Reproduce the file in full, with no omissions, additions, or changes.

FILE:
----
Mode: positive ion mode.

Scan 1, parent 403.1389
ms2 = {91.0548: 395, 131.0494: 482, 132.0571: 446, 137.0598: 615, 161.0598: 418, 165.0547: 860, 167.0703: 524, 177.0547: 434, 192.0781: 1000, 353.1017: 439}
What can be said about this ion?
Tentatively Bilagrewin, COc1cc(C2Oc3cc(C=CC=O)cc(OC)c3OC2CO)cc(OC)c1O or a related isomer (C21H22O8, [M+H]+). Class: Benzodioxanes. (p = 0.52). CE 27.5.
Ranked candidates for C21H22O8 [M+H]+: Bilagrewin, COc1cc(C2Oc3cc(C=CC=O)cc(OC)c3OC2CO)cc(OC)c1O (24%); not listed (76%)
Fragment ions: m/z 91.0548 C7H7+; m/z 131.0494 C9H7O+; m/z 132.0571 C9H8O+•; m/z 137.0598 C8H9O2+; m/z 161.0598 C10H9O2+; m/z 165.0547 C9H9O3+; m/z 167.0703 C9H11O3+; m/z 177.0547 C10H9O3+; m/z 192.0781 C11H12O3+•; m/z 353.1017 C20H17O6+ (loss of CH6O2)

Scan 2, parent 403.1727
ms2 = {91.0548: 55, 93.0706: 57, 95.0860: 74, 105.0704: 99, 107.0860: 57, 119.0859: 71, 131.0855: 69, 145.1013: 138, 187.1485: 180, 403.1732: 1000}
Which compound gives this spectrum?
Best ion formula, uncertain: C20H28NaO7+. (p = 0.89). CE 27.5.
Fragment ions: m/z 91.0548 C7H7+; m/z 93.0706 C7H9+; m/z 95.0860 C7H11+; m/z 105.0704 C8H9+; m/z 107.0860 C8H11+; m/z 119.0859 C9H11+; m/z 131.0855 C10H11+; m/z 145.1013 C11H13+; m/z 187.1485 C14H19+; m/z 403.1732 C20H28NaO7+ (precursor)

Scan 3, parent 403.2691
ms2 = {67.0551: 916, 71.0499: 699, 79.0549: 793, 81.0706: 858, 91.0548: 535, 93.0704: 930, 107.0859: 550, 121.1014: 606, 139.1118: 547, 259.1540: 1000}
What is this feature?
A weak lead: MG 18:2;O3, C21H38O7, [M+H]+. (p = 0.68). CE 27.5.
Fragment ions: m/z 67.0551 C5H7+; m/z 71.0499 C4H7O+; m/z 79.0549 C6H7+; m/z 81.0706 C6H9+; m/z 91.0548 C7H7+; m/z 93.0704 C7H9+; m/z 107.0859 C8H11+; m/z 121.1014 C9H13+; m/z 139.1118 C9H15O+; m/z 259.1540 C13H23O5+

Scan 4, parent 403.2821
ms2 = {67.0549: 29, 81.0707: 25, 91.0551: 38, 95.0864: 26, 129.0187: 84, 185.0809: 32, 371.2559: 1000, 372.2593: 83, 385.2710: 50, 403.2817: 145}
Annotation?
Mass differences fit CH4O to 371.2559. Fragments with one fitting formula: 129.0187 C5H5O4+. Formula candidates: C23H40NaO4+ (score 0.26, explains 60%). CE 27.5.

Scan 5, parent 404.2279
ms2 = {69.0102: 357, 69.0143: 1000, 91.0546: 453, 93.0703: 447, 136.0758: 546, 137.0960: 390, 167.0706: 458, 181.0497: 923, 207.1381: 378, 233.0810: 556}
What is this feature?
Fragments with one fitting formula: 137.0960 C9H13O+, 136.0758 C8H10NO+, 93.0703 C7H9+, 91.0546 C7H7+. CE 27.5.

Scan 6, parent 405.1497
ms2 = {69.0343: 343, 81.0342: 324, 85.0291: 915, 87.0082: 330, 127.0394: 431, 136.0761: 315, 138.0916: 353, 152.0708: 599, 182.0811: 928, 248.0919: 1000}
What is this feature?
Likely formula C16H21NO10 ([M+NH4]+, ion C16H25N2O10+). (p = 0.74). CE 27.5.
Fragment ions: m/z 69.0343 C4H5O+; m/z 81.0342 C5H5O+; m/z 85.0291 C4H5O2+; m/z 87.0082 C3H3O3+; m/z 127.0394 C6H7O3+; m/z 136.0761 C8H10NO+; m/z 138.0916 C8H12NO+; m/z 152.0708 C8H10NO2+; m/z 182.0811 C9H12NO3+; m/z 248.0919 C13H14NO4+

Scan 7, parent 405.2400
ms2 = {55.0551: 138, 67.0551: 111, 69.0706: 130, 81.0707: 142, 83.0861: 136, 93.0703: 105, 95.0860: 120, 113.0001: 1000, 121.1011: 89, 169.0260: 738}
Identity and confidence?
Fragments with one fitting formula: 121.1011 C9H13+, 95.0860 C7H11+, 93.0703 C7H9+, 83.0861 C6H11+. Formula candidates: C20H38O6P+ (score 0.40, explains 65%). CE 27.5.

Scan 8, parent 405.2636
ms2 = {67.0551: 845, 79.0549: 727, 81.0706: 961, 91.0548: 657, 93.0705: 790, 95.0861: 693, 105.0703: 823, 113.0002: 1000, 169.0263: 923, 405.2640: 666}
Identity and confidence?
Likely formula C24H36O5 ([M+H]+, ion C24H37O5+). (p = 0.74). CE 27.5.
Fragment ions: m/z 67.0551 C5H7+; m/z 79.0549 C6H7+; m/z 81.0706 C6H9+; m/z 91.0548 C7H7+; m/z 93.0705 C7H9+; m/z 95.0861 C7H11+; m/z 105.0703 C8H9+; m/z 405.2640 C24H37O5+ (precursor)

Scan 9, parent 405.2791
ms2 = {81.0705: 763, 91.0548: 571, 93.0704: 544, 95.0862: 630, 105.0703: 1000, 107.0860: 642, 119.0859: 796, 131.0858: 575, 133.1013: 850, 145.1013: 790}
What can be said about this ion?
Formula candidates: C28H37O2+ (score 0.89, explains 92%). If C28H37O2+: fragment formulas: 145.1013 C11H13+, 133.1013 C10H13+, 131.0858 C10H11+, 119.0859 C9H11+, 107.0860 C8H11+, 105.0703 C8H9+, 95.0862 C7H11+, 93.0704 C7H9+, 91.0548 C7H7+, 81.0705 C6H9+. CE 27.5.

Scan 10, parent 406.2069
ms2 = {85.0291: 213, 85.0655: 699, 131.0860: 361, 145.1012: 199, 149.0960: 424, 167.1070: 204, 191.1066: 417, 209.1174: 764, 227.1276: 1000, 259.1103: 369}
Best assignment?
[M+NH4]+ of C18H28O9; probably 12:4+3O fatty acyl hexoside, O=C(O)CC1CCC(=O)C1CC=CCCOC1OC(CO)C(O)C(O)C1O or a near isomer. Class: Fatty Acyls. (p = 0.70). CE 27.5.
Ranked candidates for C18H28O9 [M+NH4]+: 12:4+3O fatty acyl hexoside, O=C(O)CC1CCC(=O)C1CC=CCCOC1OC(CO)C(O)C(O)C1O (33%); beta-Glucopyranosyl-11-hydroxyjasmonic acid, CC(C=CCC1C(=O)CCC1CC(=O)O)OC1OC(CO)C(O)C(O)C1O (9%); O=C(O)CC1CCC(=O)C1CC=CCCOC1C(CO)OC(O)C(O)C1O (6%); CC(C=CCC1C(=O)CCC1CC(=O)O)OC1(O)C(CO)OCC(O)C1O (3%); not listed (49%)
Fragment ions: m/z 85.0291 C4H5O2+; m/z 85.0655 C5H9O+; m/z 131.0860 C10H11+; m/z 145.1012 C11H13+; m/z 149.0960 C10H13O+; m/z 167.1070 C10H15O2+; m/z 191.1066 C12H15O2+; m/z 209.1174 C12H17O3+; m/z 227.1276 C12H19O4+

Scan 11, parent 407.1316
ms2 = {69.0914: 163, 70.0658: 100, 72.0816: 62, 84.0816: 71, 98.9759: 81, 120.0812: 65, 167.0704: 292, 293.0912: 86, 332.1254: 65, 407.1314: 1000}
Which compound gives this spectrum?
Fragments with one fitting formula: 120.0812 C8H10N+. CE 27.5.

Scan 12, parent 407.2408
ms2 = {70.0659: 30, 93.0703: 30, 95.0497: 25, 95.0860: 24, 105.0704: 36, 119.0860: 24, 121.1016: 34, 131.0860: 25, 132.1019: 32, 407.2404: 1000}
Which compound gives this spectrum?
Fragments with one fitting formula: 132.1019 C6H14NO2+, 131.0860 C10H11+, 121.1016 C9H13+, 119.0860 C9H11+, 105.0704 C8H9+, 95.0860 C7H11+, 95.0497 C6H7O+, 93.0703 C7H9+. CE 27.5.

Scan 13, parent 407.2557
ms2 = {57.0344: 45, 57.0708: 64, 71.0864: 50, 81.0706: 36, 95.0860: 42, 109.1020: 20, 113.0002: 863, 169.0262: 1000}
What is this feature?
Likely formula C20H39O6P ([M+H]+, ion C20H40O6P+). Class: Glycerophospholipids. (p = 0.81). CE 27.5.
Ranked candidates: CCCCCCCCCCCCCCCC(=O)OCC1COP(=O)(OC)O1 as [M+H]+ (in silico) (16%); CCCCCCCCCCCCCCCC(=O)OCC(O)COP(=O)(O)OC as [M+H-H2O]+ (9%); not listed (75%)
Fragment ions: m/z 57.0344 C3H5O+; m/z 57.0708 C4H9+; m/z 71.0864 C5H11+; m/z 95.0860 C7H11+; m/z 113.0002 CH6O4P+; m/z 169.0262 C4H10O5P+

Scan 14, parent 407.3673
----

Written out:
Mode: positive ion mode.

Scan 1, parent 403.1389
ms2 = {91.0548: 395, 131.0494: 482, 132.0571: 446, 137.0598: 615, 161.0598: 418, 165.0547: 860, 167.0703: 524, 177.0547: 434, 192.0781: 1000, 353.1017: 439}
What can be said about this ion?
Tentatively Bilagrewin, COc1cc(C2Oc3cc(C=CC=O)cc(OC)c3OC2CO)cc(OC)c1O or a related isomer (C21H22O8, [M+H]+). Class: Benzodioxanes. (p = 0.52). CE 27.5.
Ranked candidates for C21H22O8 [M+H]+: Bilagrewin, COc1cc(C2Oc3cc(C=CC=O)cc(OC)c3OC2CO)cc(OC)c1O (24%); not listed (76%)
Fragment ions: m/z 91.0548 C7H7+; m/z 131.0494 C9H7O+; m/z 132.0571 C9H8O+•; m/z 137.0598 C8H9O2+; m/z 161.0598 C10H9O2+; m/z 165.0547 C9H9O3+; m/z 167.0703 C9H11O3+; m/z 177.0547 C10H9O3+; m/z 192.0781 C11H12O3+•; m/z 353.1017 C20H17O6+ (loss of CH6O2)

Scan 2, parent 403.1727
ms2 = {91.0548: 55, 93.0706: 57, 95.0860: 74, 105.0704: 99, 107.0860: 57, 119.0859: 71, 131.0855: 69, 145.1013: 138, 187.1485: 180, 403.1732: 1000}
Which compound gives this spectrum?
Best ion formula, uncertain: C20H28NaO7+. (p = 0.89). CE 27.5.
Fragment ions: m/z 91.0548 C7H7+; m/z 93.0706 C7H9+; m/z 95.0860 C7H11+; m/z 105.0704 C8H9+; m/z 107.0860 C8H11+; m/z 119.0859 C9H11+; m/z 131.0855 C10H11+; m/z 145.1013 C11H13+; m/z 187.1485 C14H19+; m/z 403.1732 C20H28NaO7+ (precursor)

Scan 3, parent 403.2691
ms2 = {67.0551: 916, 71.0499: 699, 79.0549: 793, 81.0706: 858, 91.0548: 535, 93.0704: 930, 107.0859: 550, 121.1014: 606, 139.1118: 547, 259.1540: 1000}
What is this feature?
A weak lead: MG 18:2;O3, C21H38O7, [M+H]+. (p = 0.68). CE 27.5.
Fragment ions: m/z 67.0551 C5H7+; m/z 71.0499 C4H7O+; m/z 79.0549 C6H7+; m/z 81.0706 C6H9+; m/z 91.0548 C7H7+; m/z 93.0704 C7H9+; m/z 107.0859 C8H11+; m/z 121.1014 C9H13+; m/z 139.1118 C9H15O+; m/z 259.1540 C13H23O5+

Scan 4, parent 403.2821
ms2 = {67.0549: 29, 81.0707: 25, 91.0551: 38, 95.0864: 26, 129.0187: 84, 185.0809: 32, 371.2559: 1000, 372.2593: 83, 385.2710: 50, 403.2817: 145}
Annotation?
Mass differences fit CH4O to 371.2559. Fragments with one fitting formula: 129.0187 C5H5O4+. Formula candidates: C23H40NaO4+ (score 0.26, explains 60%). CE 27.5.

Scan 5, parent 404.2279
ms2 = {69.0102: 357, 69.0143: 1000, 91.0546: 453, 93.0703: 447, 136.0758: 546, 137.0960: 390, 167.0706: 458, 181.0497: 923, 207.1381: 378, 233.0810: 556}
What is this feature?
Fragments with one fitting formula: 137.0960 C9H13O+, 136.0758 C8H10NO+, 93.0703 C7H9+, 91.0546 C7H7+. CE 27.5.

Scan 6, parent 405.1497
ms2 = {69.0343: 343, 81.0342: 324, 85.0291: 915, 87.0082: 330, 127.0394: 431, 136.0761: 315, 138.0916: 353, 152.0708: 599, 182.0811: 928, 248.0919: 1000}
What is this feature?
Likely formula C16H21NO10 ([M+NH4]+, ion C16H25N2O10+). (p = 0.74). CE 27.5.
Fragment ions: m/z 69.0343 C4H5O+; m/z 81.0342 C5H5O+; m/z 85.0291 C4H5O2+; m/z 87.0082 C3H3O3+; m/z 127.0394 C6H7O3+; m/z 136.0761 C8H10NO+; m/z 138.0916 C8H12NO+; m/z 152.0708 C8H10NO2+; m/z 182.0811 C9H12NO3+; m/z 248.0919 C13H14NO4+

Scan 7, parent 405.2400
ms2 = {55.0551: 138, 67.0551: 111, 69.0706: 130, 81.0707: 142, 83.0861: 136, 93.0703: 105, 95.0860: 120, 113.0001: 1000, 121.1011: 89, 169.0260: 738}
Identity and confidence?
Fragments with one fitting formula: 121.1011 C9H13+, 95.0860 C7H11+, 93.0703 C7H9+, 83.0861 C6H11+. Formula candidates: C20H38O6P+ (score 0.40, explains 65%). CE 27.5.

Scan 8, parent 405.2636
ms2 = {67.0551: 845, 79.0549: 727, 81.0706: 961, 91.0548: 657, 93.0705: 790, 95.0861: 693, 105.0703: 823, 113.0002: 1000, 169.0263: 923, 405.2640: 666}
Identity and confidence?
Likely formula C24H36O5 ([M+H]+, ion C24H37O5+). (p = 0.74). CE 27.5.
Fragment ions: m/z 67.0551 C5H7+; m/z 79.0549 C6H7+; m/z 81.0706 C6H9+; m/z 91.0548 C7H7+; m/z 93.0705 C7H9+; m/z 95.0861 C7H11+; m/z 105.0703 C8H9+; m/z 405.2640 C24H37O5+ (precursor)

Scan 9, parent 405.2791
ms2 = {81.0705: 763, 91.0548: 571, 93.0704: 544, 95.0862: 630, 105.0703: 1000, 107.0860: 642, 119.0859: 796, 131.0858: 575, 133.1013: 850, 145.1013: 790}
What can be said about this ion?
Formula candidates: C28H37O2+ (score 0.89, explains 92%). If C28H37O2+: fragment formulas: 145.1013 C11H13+, 133.1013 C10H13+, 131.0858 C10H11+, 119.0859 C9H11+, 107.0860 C8H11+, 105.0703 C8H9+, 95.0862 C7H11+, 93.0704 C7H9+, 91.0548 C7H7+, 81.0705 C6H9+. CE 27.5.

Scan 10, parent 406.2069
ms2 = {85.0291: 213, 85.0655: 699, 131.0860: 361, 145.1012: 199, 149.0960: 424, 167.1070: 204, 191.1066: 417, 209.1174: 764, 227.1276: 1000, 259.1103: 369}
Best assignment?
[M+NH4]+ of C18H28O9; probably 12:4+3O fatty acyl hexoside, O=C(O)CC1CCC(=O)C1CC=CCCOC1OC(CO)C(O)C(O)C1O or a near isomer. Class: Fatty Acyls. (p = 0.70). CE 27.5.
Ranked candidates for C18H28O9 [M+NH4]+: 12:4+3O fatty acyl hexoside, O=C(O)CC1CCC(=O)C1CC=CCCOC1OC(CO)C(O)C(O)C1O (33%); beta-Glucopyranosyl-11-hydroxyjasmonic acid, CC(C=CCC1C(=O)CCC1CC(=O)O)OC1OC(CO)C(O)C(O)C1O (9%); O=C(O)CC1CCC(=O)C1CC=CCCOC1C(CO)OC(O)C(O)C1O (6%); CC(C=CCC1C(=O)CCC1CC(=O)O)OC1(O)C(CO)OCC(O)C1O (3%); not listed (49%)
Fragment ions: m/z 85.0291 C4H5O2+; m/z 85.0655 C5H9O+; m/z 131.0860 C10H11+; m/z 145.1012 C11H13+; m/z 149.0960 C10H13O+; m/z 167.1070 C10H15O2+; m/z 191.1066 C12H15O2+; m/z 209.1174 C12H17O3+; m/z 227.1276 C12H19O4+

Scan 11, parent 407.1316
ms2 = {69.0914: 163, 70.0658: 100, 72.0816: 62, 84.0816: 71, 98.9759: 81, 120.0812: 65, 167.0704: 292, 293.0912: 86, 332.1254: 65, 407.1314: 1000}
Which compound gives this spectrum?
Fragments with one fitting formula: 120.0812 C8H10N+. CE 27.5.

Scan 12, parent 407.2408
ms2 = {70.0659: 30, 93.0703: 30, 95.0497: 25, 95.0860: 24, 105.0704: 36, 119.0860: 24, 121.1016: 34, 131.0860: 25, 132.1019: 32, 407.2404: 1000}
Which compound gives this spectrum?
Fragments with one fitting formula: 132.1019 C6H14NO2+, 131.0860 C10H11+, 121.1016 C9H13+, 119.0860 C9H11+, 105.0704 C8H9+, 95.0860 C7H11+, 95.0497 C6H7O+, 93.0703 C7H9+. CE 27.5.

Scan 13, parent 407.2557
ms2 = {57.0344: 45, 57.0708: 64, 71.0864: 50, 81.0706: 36, 95.0860: 42, 109.1020: 20, 113.0002: 863, 169.0262: 1000}
What is this feature?
Likely formula C20H39O6P ([M+H]+, ion C20H40O6P+). Class: Glycerophospholipids. (p = 0.81). CE 27.5.
Ranked candidates: CCCCCCCCCCCCCCCC(=O)OCC1COP(=O)(OC)O1 as [M+H]+ (in silico) (16%); CCCCCCCCCCCCCCCC(=O)OCC(O)COP(=O)(O)OC as [M+H-H2O]+ (9%); not listed (75%)
Fragment ions: m/z 57.0344 C3H5O+; m/z 57.0708 C4H9+; m/z 71.0864 C5H11+; m/z 95.0860 C7H11+; m/z 113.0002 CH6O4P+; m/z 169.0262 C4H10O5P+

Scan 14, parent 407.3673